| Wednesday, December 17, 2003 |
Twin Peaks Season 2 DVD, Where Art Thou?
It's been two years now since the release of Artisan's Twin Peaks Season 1 DVD set, and the question on everyone's mind is, where's season 2? The good news is that most countries outside the US will be getting it in September of 2004. The bad news is that no US release is in sight. Why is that you're probably asking? In recent months there have been various news reports in which Artisan has claimed that they either don't have the rights any more or that the first season didn't sell enough to warrant season 2. Neither of these is true. Artisan's deal for the Spelling/Republic library (which includes Peaks) doesn't run out until September of 2005, and the Peaks box set was a fairly good seller for them, only bested by large blockbuster titles such as Terminator 2. So why haven't they really gotten around to season 2 yet? I've spent the last month or so looking into this, including talking with a couple of sources inside Artisan. The answer, sadly, boils down to petty corporate rivalry between Artisan and Paramount.
Paramount's parent company, Viacom, owned 80% of Spelling Entertainment in the late '90s due to a 1994 purchase of Blockbuster Entertainment. At the time, Spelling was showing huge losses and Paramount was trying to unload the unprofitable division. Thus they made the licensing deal with Artisan in 1998, figuring the catalog wasn't worth much. Then things changed in 1999. Spelling Entertainment underwent a dramatic restructuring that caused the company to start turning a profit, and suddenly Paramount started paying more attention. Instead of trying to dump Spelling, they purchased the remaining 20% to gain full ownership of the company and officially merged it into Viacom's family. Around the same time, dvd sales really took off, and before you knew it, home entertainment companies were eager to exploit their catalogs for titles to release on the hot dvd format. That library that Spelling let Artisan have cheap was now worth so much more.
So here's the interesting question to ask: Why has Artisan done so little to exploit the Spelling/Republic catalog, when every other home entertainment company is scrambling to dig into their back catalog for new dvd releases? The Spelling deal gives them the rights to over 6,300 films, yet to date they've only released about 30, most of which are just re-issues of the pre-licensing deal Republic discs. The answer once again, is Paramount. Because Paramount owns Spelling/Republic, they own all the source prints and negatives to every film and tv show licensed by Artisan (aside from prints have found their way into the hands of collectors). And Paramount doesn't like to share. Like most large entertainment corporations, they protect their assets fiercely once they deem them to have value, and would rather do nothing with them than let go of them cheaply for another company to profit off of. We already saw this in Paramount's refusal to license the Peaks pilot (which wasn't covered in the Spelling deal) at a reasonable price to Artisan for the first season set. With this new huge DVD market to be exploited, Paramount knew it had value, and they weren't going to let go of it easily. So we lost out on getting a US release of the pilot with the season 1 set. Now something similar is happening with season 2, and all the Spelling/Republic titles for that matter. The licensing deal Artisan has gives them the rights to release the titles, but it doesn't guarantee them access to the source materials to make new masters from. Paramount owns those, and they are doing everything they can to make it difficult for Artisan to get a hold of them to make new dvd masters from. Artisan has older existing masters for much of the catalog, but most were done for VHS releases and don't live up to the quality expected for dvd releases. New hi-def masters have to be made for dvd releases. In most cases, Paramount is either asking huge unreasonable fees for access to the source materials, or outright refusing to let Artisan have them. Artisan is a small company without deep pockets, so they have to watch carefully how much they spend on a disc. At the prices Paramount is asking, in most cases they just can't justify spending the money for new transfers (and of course if Paramount refuses outright they're stuck even more). That leaves them with two options: release sub-par discs that they know people will complain about and not accept, or not release the title at all. Artisan has opted for the latter.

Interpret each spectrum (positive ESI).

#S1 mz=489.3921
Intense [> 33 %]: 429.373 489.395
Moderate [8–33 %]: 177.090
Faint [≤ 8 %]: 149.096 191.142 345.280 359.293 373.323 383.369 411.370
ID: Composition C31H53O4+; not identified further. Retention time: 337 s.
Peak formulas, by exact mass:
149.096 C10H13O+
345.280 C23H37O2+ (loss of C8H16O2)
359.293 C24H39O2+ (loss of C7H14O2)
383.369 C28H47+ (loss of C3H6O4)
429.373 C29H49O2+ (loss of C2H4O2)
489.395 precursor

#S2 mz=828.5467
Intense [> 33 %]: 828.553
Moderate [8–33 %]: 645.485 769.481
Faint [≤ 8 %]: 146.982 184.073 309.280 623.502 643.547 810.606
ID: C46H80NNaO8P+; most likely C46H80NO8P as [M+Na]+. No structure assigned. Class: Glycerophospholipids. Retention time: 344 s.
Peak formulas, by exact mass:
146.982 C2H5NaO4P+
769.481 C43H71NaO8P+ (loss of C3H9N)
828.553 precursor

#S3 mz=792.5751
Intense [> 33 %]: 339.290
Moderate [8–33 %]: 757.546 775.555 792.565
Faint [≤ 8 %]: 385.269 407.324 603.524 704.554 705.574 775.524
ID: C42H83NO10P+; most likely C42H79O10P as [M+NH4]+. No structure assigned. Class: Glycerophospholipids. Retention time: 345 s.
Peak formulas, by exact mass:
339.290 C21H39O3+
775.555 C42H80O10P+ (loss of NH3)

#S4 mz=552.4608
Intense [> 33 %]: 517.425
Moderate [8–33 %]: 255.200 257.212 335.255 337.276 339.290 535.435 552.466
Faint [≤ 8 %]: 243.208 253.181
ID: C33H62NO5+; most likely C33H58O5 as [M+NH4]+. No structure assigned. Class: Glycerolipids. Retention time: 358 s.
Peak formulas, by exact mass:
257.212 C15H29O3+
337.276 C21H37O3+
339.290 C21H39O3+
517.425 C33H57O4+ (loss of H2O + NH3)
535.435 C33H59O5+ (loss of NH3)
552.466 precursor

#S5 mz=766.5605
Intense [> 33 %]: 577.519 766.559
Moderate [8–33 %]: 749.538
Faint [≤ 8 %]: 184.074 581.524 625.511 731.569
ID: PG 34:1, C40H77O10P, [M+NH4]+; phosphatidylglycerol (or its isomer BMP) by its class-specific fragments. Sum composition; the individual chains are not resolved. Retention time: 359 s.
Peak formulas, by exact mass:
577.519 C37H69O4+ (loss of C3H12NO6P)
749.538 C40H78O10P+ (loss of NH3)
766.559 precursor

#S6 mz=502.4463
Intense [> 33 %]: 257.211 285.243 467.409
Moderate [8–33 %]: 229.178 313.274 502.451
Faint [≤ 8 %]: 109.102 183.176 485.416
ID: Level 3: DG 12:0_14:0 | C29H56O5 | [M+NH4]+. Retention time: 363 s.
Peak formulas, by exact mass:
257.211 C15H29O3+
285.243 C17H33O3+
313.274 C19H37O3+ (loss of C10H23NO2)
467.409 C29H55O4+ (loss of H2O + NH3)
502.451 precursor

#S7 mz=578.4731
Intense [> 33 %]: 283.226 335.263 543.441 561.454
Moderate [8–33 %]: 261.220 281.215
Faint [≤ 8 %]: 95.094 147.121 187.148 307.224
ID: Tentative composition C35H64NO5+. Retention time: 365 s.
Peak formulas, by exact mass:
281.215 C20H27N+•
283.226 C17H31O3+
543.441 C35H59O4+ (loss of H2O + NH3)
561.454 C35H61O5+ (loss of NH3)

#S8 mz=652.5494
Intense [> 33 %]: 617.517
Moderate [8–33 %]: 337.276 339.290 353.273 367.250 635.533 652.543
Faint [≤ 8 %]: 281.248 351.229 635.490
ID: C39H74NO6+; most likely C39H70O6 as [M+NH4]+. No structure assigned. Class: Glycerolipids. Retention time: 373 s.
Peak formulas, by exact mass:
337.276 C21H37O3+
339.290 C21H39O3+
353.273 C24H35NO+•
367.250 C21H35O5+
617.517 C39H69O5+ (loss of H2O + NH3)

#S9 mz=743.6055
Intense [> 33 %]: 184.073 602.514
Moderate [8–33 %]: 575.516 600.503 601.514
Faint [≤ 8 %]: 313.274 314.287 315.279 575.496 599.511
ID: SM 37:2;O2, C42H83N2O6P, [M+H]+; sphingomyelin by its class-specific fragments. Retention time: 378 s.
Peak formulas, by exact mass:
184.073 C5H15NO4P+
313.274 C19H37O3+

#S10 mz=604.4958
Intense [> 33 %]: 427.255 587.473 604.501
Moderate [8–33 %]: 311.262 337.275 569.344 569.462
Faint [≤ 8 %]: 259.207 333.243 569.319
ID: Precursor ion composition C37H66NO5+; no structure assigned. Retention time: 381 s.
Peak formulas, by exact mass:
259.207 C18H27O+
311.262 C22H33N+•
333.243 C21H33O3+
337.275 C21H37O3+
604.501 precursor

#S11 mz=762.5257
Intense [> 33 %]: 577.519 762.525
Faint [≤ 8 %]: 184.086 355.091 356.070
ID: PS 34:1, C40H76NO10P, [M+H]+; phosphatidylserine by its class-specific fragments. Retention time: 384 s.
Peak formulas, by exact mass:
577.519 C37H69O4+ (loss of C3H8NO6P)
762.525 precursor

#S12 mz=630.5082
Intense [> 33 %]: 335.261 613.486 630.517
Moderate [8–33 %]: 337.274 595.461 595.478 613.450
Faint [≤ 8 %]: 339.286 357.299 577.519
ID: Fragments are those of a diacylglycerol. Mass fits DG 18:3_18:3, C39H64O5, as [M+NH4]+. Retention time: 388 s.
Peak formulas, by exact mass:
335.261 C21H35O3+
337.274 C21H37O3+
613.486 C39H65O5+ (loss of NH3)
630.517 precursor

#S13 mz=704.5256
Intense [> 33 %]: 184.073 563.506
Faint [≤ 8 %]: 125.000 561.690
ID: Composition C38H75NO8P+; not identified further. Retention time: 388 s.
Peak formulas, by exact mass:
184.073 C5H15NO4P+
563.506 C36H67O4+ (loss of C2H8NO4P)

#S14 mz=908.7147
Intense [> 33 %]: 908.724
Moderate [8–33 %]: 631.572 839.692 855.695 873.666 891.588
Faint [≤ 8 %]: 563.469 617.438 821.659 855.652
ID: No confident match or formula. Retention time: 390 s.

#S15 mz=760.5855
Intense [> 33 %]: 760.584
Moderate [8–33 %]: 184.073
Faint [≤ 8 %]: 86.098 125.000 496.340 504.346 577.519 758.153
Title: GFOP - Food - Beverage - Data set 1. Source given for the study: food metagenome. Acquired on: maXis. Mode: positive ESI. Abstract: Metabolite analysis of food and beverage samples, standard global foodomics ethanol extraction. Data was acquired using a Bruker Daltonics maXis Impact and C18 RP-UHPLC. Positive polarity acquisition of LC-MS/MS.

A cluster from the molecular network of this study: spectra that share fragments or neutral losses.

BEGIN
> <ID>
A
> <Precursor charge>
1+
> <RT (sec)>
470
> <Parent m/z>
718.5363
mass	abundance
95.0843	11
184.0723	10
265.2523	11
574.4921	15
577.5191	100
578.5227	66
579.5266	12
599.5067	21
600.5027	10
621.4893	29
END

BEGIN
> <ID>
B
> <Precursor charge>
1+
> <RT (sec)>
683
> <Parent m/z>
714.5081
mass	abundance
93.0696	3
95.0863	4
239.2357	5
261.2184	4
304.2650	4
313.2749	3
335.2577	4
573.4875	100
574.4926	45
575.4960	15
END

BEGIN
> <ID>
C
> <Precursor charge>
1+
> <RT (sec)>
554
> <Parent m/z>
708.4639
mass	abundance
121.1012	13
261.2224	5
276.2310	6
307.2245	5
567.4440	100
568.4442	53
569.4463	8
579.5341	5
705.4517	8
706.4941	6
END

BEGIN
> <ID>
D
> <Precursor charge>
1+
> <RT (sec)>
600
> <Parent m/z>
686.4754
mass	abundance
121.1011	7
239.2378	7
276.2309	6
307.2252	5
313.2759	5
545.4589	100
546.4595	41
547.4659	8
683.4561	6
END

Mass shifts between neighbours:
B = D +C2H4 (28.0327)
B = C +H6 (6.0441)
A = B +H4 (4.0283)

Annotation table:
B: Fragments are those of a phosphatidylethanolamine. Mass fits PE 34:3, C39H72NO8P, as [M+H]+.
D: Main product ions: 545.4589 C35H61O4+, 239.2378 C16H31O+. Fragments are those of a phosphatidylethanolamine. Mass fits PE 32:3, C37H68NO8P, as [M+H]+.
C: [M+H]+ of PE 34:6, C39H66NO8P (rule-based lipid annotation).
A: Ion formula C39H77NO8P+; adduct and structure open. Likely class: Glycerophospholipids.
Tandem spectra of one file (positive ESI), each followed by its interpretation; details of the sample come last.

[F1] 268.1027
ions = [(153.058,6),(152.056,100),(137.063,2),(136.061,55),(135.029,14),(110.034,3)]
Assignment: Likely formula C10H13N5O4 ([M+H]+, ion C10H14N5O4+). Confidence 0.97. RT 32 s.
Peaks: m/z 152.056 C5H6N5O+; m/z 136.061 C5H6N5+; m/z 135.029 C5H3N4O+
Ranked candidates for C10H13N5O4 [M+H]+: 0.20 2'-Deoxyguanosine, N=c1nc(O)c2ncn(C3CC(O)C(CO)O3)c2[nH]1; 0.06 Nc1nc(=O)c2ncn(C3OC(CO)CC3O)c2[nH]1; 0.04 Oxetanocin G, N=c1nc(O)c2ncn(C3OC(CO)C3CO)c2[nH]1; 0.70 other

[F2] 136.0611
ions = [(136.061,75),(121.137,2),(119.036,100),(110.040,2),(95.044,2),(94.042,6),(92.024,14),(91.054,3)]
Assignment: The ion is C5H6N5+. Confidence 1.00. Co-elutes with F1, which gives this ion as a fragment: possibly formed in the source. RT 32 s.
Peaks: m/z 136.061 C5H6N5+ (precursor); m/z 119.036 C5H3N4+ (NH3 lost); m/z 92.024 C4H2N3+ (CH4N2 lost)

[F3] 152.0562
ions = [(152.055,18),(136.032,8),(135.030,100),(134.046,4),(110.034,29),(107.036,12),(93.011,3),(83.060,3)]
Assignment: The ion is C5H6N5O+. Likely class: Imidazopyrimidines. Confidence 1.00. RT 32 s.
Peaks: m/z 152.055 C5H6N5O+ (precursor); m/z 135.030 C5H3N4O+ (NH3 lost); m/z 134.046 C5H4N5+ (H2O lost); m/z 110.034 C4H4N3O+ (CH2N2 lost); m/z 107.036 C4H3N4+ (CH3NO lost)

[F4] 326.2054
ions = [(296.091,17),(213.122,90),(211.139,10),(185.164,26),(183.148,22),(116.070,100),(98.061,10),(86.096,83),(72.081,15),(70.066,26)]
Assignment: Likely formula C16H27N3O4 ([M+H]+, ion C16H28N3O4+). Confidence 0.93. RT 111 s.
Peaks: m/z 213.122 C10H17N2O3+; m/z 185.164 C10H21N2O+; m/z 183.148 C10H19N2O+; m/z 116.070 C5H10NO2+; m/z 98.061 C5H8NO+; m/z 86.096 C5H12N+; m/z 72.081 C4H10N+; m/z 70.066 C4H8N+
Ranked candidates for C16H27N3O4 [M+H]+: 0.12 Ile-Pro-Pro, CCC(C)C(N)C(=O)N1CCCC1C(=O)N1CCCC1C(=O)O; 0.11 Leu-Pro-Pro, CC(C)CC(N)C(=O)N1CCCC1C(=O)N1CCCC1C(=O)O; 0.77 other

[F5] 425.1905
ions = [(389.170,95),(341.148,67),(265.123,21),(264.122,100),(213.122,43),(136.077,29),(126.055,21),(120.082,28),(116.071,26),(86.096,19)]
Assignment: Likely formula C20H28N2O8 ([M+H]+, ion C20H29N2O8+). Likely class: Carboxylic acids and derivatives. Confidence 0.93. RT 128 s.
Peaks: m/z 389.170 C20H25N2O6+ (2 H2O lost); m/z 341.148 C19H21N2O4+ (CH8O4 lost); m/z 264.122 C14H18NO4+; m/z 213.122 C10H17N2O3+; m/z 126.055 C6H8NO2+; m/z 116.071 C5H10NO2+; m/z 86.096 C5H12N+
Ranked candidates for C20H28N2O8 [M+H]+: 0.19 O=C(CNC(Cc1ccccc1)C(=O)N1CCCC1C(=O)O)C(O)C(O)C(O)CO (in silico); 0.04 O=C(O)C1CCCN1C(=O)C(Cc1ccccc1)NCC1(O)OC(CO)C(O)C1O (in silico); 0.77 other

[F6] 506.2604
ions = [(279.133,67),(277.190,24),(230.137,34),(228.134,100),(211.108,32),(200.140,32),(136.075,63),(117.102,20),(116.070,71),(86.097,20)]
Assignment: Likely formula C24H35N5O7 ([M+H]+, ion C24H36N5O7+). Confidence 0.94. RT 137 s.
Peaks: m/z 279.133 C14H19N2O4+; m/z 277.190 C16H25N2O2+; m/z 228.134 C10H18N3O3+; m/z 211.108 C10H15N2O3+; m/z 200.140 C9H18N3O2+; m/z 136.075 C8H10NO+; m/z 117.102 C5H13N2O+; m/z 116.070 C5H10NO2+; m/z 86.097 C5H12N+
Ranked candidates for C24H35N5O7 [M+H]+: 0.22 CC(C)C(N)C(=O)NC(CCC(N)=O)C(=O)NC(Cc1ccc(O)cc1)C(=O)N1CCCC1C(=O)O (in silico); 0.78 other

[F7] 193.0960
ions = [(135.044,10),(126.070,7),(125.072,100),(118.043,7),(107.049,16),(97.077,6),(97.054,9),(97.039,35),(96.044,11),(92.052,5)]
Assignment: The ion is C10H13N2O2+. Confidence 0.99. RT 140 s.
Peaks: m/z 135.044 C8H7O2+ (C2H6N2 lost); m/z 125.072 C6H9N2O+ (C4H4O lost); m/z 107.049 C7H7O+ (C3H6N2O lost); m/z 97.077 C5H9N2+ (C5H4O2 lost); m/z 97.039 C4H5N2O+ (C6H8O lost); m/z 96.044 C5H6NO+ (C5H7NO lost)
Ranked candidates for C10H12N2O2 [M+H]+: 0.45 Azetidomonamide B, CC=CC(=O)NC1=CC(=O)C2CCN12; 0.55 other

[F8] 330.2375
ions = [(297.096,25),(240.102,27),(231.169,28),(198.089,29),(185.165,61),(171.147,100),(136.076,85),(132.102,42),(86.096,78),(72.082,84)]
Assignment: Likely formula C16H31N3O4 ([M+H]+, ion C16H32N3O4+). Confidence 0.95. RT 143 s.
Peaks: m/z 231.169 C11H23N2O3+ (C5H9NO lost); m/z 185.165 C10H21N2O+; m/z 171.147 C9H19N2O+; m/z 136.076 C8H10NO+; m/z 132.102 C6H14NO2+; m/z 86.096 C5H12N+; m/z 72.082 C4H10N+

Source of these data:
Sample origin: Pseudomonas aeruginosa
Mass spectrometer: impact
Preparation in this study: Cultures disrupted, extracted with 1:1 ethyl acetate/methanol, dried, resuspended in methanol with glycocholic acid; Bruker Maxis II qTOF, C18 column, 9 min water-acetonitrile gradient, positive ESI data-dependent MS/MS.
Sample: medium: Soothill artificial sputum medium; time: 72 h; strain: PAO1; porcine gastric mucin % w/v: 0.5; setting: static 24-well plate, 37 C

So what this all means, is that we'll probably never see a release of Twin Peaks season 2 here in the US until after September of 2005, unless Paramount suddenly has a change of heart. The good news is that since Paramount is already doing new masters for the European and Asian discs, they'll have them done and can quickly churn out the discs once they re-acquire control of the Spelling library. The other wild card in all this is Lion's Gate, who now own Artisan. They're a bit more agressive with their home video releases and may decide it's worth spending the extra money to bring out some of the Spelling/Republic titles. Though given Paramount's lack of cooperation, I'd say it's a long shot at best. Most likely if you want to see Twin Peaks season 2 on dvd, you'll have to either import a copy from another region late next year, or wait until after September 2005 for a US release.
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